2020, it's fair to say, was an odd year. With a pandemic moving across the world and all the life changes that involved, it's easy to forget smaller stories, like that weird point where monoliths started popping up around the world like Starbucks. So, did we ever get a satisfactory explanation? What was up with the monoliths?
To recap, while workers from the Utah Department of Public Safety Aero Bureau were conducting a helicopter count of bighorn sheep in remote Red Rock County, Utah in November 2020 they discovered a large metal monolith of unknown origin.
People immediately noted the similarities between this object and the mysterious monolith in Stanley Kubrick's 1968 film 2001: A Space Odyssey, planted by an unknown alien species in order to shift human evolution forward a notch.
The purpose of the monolith was unclear. Whether by alien or human (and, of course, it is human) hand, leaving a big hunk of metal in the desert is at best ambiguous communication. The mystery got complicated by two problems: several more monoliths showed up, while the original Utah monolith vanished.
The other monoliths, which showed up in Romania, California, and Turkey, were found so soon after the first that they can be dismissed as copycats. Turkey's monolith, for example, turned out to be part of an announcement of its new space program.
But what of the original? After it vanished, a witness said they saw a group of people remove it, telling each other to "leave no trace" and onlookers "this is why you don’t leave trash in the desert", according to the New York Times. Later, a video showed a team dismantling the monument, showing what was inside.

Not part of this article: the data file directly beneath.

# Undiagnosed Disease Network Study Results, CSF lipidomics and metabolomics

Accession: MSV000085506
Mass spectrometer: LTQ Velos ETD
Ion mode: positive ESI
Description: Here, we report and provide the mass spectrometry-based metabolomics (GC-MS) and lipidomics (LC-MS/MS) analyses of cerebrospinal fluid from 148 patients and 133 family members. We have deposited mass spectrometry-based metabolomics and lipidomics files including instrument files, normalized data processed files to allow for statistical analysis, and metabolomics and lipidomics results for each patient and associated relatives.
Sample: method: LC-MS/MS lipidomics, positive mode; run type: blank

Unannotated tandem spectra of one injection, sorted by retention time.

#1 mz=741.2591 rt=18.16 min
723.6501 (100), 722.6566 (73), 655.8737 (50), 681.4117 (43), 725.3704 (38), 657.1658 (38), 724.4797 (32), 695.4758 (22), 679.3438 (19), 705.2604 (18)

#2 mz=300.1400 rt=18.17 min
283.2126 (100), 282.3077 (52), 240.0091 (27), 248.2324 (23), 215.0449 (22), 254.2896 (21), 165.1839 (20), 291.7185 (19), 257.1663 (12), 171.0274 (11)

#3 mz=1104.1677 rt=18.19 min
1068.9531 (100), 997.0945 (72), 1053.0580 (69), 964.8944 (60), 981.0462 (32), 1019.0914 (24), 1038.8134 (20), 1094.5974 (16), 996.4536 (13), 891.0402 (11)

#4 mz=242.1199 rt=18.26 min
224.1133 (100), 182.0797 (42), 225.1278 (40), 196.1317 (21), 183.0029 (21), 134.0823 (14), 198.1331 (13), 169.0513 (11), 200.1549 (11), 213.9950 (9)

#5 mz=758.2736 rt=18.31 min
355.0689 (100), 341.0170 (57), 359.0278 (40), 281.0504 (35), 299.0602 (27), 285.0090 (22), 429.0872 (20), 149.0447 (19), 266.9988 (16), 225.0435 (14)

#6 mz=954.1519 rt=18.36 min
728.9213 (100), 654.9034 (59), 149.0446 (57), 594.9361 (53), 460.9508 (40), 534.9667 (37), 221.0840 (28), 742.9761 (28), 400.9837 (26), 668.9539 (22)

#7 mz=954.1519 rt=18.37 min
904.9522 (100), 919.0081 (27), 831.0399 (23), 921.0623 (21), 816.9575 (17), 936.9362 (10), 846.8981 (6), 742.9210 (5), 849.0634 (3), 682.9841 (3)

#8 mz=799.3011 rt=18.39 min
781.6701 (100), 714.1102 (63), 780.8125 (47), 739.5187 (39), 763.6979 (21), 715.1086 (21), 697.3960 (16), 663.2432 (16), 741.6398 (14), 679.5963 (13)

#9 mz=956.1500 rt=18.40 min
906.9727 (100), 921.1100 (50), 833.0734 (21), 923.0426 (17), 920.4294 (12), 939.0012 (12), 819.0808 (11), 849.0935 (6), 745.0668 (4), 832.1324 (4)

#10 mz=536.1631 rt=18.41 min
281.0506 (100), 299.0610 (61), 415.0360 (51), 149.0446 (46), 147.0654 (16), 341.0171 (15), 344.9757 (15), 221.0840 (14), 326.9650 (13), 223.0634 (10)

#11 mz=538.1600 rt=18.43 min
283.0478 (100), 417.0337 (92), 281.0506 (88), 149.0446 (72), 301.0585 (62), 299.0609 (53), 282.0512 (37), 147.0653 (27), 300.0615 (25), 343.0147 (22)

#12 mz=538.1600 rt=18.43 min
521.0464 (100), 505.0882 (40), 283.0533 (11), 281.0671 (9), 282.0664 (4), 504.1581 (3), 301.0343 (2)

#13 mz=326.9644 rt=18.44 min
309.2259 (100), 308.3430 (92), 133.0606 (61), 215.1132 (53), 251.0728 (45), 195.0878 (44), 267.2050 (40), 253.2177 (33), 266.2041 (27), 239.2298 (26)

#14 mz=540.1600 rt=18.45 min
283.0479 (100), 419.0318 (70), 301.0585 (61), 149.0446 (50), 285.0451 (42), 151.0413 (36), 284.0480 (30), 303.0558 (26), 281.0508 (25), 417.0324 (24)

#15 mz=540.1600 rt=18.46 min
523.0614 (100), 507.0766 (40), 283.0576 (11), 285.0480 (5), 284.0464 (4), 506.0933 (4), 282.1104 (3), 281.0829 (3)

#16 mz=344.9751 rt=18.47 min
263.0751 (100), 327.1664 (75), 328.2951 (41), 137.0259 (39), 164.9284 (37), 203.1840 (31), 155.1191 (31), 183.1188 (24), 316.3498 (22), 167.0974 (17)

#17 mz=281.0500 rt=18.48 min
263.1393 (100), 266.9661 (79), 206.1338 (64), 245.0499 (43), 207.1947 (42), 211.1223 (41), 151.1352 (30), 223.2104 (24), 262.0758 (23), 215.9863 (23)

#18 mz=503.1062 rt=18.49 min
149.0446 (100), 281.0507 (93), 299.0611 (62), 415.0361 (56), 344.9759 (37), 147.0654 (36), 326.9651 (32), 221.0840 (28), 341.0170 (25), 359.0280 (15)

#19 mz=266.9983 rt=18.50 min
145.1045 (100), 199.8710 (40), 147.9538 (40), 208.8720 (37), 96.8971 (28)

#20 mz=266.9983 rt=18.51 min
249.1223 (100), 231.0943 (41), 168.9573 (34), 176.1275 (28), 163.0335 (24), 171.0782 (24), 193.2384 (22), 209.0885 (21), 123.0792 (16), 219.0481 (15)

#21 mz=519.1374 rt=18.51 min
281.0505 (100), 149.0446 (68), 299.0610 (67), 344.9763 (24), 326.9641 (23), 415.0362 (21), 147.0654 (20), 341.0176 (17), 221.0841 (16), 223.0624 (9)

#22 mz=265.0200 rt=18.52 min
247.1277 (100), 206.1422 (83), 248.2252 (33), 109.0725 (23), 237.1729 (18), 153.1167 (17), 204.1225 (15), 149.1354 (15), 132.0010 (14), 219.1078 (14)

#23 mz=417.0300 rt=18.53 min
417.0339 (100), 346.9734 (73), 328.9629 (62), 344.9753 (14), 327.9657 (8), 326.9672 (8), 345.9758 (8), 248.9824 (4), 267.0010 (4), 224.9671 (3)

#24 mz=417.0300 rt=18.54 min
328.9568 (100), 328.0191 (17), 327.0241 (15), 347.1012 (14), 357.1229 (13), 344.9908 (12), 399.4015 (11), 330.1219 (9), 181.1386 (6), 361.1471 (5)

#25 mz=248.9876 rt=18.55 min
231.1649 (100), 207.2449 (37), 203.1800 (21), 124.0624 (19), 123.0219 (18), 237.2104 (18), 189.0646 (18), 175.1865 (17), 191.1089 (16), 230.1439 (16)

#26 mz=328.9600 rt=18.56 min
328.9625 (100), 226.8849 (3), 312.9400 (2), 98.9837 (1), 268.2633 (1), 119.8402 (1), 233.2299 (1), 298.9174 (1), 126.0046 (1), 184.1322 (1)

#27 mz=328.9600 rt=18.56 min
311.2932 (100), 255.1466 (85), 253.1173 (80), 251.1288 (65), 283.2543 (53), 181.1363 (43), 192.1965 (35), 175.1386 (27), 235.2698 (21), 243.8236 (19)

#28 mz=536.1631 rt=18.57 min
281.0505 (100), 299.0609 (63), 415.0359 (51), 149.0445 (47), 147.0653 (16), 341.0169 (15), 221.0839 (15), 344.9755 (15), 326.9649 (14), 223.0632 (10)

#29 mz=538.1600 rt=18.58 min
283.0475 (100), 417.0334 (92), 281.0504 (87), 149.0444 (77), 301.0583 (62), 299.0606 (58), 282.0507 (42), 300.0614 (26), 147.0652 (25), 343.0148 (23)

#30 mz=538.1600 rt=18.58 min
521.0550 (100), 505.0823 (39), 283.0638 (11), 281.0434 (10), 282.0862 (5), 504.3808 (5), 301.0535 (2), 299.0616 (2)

The monolith was eventually returned to the Bureau of Land Management, which still has it now pending an "investigation". However, from the video, you can see that the monolith could clearly be made by humans. Anybody still hoping it is aliens would have to explain why they came all that distance with technology we can barely even imagine, then created a monolith using tools you can find at Walmart.
Prior to its disappearance, Redditors who visited the monolith noted that it "is made of 1/8th sheet steel that is riveted on the seams," adding "there is an amount of insulation inside dampening when you strike it. There is epoxy along the base."
Looking at historic Google Maps images, Internet sleuths were able to find that it was placed in Utah between August 2015 and October 2016. As for who put it there, several artists have been suggested, and several have denied involvement.
One Twitter user believed they had solved the mystery, with some fairly compelling evidence to back it up.
They shared a screenshot of the Instagram page of photographer Eliot Lee Hazel. The "builder" of the monoliths tagged in the Instagram photos, the tweeter claims, lives in Utah relatively near where the new monolith was found. He and the agency the photographer worked with appear to have deleted posts showcasing similar artworks, though this of course could be an unrelated social media clear-up.
Lee Hazel has since denied being behind the monoliths, suggesting another local artist and monolith maker, Derek DeSpain, may have been involved.
In summary, we may never know who exactly placed the monoliths, but we can hedge our bets and say it was an art project, or perhaps a prop from a film, left behind carelessly and prompting a strange craze in an even stranger year.